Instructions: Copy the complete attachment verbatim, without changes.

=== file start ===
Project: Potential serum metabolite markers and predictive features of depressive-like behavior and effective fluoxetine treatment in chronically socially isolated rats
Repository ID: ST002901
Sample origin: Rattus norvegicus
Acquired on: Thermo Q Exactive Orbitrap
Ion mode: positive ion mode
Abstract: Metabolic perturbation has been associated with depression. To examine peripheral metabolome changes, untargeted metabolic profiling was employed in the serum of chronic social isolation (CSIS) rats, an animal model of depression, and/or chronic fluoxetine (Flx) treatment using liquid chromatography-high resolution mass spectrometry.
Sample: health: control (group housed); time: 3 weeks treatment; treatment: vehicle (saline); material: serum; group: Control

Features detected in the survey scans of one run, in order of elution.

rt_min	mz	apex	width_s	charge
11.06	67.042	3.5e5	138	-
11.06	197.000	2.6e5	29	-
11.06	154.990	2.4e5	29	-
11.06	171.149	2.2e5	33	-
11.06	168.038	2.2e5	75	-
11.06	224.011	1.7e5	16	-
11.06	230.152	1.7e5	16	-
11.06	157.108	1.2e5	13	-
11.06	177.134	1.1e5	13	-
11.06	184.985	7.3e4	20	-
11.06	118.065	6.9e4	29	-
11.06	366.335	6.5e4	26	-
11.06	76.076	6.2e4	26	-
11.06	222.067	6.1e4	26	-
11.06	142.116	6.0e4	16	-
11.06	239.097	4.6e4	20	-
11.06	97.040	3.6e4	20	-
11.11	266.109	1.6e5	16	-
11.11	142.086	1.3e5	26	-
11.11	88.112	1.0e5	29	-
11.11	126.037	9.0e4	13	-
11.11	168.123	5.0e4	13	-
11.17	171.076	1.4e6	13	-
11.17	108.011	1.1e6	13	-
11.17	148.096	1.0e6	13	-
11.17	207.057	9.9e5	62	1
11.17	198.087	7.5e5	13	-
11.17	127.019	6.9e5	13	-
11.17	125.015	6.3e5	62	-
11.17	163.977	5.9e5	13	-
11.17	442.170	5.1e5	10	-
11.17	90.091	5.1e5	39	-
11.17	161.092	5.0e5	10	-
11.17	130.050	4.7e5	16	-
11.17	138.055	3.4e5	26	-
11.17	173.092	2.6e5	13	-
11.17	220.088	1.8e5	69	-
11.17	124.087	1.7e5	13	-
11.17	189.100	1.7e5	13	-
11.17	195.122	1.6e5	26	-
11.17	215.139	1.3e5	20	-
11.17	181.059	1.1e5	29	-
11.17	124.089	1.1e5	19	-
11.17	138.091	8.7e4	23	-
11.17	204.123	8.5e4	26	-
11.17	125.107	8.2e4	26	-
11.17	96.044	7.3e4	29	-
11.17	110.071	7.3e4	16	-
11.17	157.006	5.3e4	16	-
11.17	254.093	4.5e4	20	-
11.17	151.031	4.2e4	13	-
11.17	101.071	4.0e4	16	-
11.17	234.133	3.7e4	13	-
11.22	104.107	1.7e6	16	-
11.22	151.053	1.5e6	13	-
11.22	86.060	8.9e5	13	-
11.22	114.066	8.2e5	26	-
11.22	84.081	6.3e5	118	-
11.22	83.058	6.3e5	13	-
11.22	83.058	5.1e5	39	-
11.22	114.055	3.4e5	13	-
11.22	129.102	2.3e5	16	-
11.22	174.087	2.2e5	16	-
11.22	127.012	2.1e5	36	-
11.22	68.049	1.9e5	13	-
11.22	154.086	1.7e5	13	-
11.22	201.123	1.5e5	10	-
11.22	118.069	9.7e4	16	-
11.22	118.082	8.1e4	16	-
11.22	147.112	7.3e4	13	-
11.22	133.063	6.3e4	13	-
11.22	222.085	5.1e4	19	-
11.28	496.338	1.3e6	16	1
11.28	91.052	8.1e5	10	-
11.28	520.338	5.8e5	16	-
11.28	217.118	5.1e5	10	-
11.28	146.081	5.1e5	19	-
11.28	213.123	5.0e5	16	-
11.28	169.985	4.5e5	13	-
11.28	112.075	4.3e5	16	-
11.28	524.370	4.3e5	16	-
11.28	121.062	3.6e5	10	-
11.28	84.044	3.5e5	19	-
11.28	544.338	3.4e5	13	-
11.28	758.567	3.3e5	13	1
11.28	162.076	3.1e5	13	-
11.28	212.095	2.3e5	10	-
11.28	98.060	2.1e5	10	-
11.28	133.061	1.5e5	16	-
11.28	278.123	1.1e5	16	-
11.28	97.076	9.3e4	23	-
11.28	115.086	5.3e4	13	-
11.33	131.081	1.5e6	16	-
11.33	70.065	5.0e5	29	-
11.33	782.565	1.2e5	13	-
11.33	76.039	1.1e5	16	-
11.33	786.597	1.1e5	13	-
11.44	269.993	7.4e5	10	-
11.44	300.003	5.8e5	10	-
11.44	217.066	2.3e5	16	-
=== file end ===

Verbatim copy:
Project: Potential serum metabolite markers and predictive features of depressive-like behavior and effective fluoxetine treatment in chronically socially isolated rats
Repository ID: ST002901
Sample origin: Rattus norvegicus
Acquired on: Thermo Q Exactive Orbitrap
Ion mode: positive ion mode
Abstract: Metabolic perturbation has been associated with depression. To examine peripheral metabolome changes, untargeted metabolic profiling was employed in the serum of chronic social isolation (CSIS) rats, an animal model of depression, and/or chronic fluoxetine (Flx) treatment using liquid chromatography-high resolution mass spectrometry.
Sample: health: control (group housed); time: 3 weeks treatment; treatment: vehicle (saline); material: serum; group: Control

Features detected in the survey scans of one run, in order of elution.

rt_min	mz	apex	width_s	charge
11.06	67.042	3.5e5	138	-
11.06	197.000	2.6e5	29	-
11.06	154.990	2.4e5	29	-
11.06	171.149	2.2e5	33	-
11.06	168.038	2.2e5	75	-
11.06	224.011	1.7e5	16	-
11.06	230.152	1.7e5	16	-
11.06	157.108	1.2e5	13	-
11.06	177.134	1.1e5	13	-
11.06	184.985	7.3e4	20	-
11.06	118.065	6.9e4	29	-
11.06	366.335	6.5e4	26	-
11.06	76.076	6.2e4	26	-
11.06	222.067	6.1e4	26	-
11.06	142.116	6.0e4	16	-
11.06	239.097	4.6e4	20	-
11.06	97.040	3.6e4	20	-
11.11	266.109	1.6e5	16	-
11.11	142.086	1.3e5	26	-
11.11	88.112	1.0e5	29	-
11.11	126.037	9.0e4	13	-
11.11	168.123	5.0e4	13	-
11.17	171.076	1.4e6	13	-
11.17	108.011	1.1e6	13	-
11.17	148.096	1.0e6	13	-
11.17	207.057	9.9e5	62	1
11.17	198.087	7.5e5	13	-
11.17	127.019	6.9e5	13	-
11.17	125.015	6.3e5	62	-
11.17	163.977	5.9e5	13	-
11.17	442.170	5.1e5	10	-
11.17	90.091	5.1e5	39	-
11.17	161.092	5.0e5	10	-
11.17	130.050	4.7e5	16	-
11.17	138.055	3.4e5	26	-
11.17	173.092	2.6e5	13	-
11.17	220.088	1.8e5	69	-
11.17	124.087	1.7e5	13	-
11.17	189.100	1.7e5	13	-
11.17	195.122	1.6e5	26	-
11.17	215.139	1.3e5	20	-
11.17	181.059	1.1e5	29	-
11.17	124.089	1.1e5	19	-
11.17	138.091	8.7e4	23	-
11.17	204.123	8.5e4	26	-
11.17	125.107	8.2e4	26	-
11.17	96.044	7.3e4	29	-
11.17	110.071	7.3e4	16	-
11.17	157.006	5.3e4	16	-
11.17	254.093	4.5e4	20	-
11.17	151.031	4.2e4	13	-
11.17	101.071	4.0e4	16	-
11.17	234.133	3.7e4	13	-
11.22	104.107	1.7e6	16	-
11.22	151.053	1.5e6	13	-
11.22	86.060	8.9e5	13	-
11.22	114.066	8.2e5	26	-
11.22	84.081	6.3e5	118	-
11.22	83.058	6.3e5	13	-
11.22	83.058	5.1e5	39	-
11.22	114.055	3.4e5	13	-
11.22	129.102	2.3e5	16	-
11.22	174.087	2.2e5	16	-
11.22	127.012	2.1e5	36	-
11.22	68.049	1.9e5	13	-
11.22	154.086	1.7e5	13	-
11.22	201.123	1.5e5	10	-
11.22	118.069	9.7e4	16	-
11.22	118.082	8.1e4	16	-
11.22	147.112	7.3e4	13	-
11.22	133.063	6.3e4	13	-
11.22	222.085	5.1e4	19	-
11.28	496.338	1.3e6	16	1
11.28	91.052	8.1e5	10	-
11.28	520.338	5.8e5	16	-
11.28	217.118	5.1e5	10	-
11.28	146.081	5.1e5	19	-
11.28	213.123	5.0e5	16	-
11.28	169.985	4.5e5	13	-
11.28	112.075	4.3e5	16	-
11.28	524.370	4.3e5	16	-
11.28	121.062	3.6e5	10	-
11.28	84.044	3.5e5	19	-
11.28	544.338	3.4e5	13	-
11.28	758.567	3.3e5	13	1
11.28	162.076	3.1e5	13	-
11.28	212.095	2.3e5	10	-
11.28	98.060	2.1e5	10	-
11.28	133.061	1.5e5	16	-
11.28	278.123	1.1e5	16	-
11.28	97.076	9.3e4	23	-
11.28	115.086	5.3e4	13	-
11.33	131.081	1.5e6	16	-
11.33	70.065	5.0e5	29	-
11.33	782.565	1.2e5	13	-
11.33	76.039	1.1e5	16	-
11.33	786.597	1.1e5	13	-
11.44	269.993	7.4e5	10	-
11.44	300.003	5.8e5	10	-
11.44	217.066	2.3e5	16	-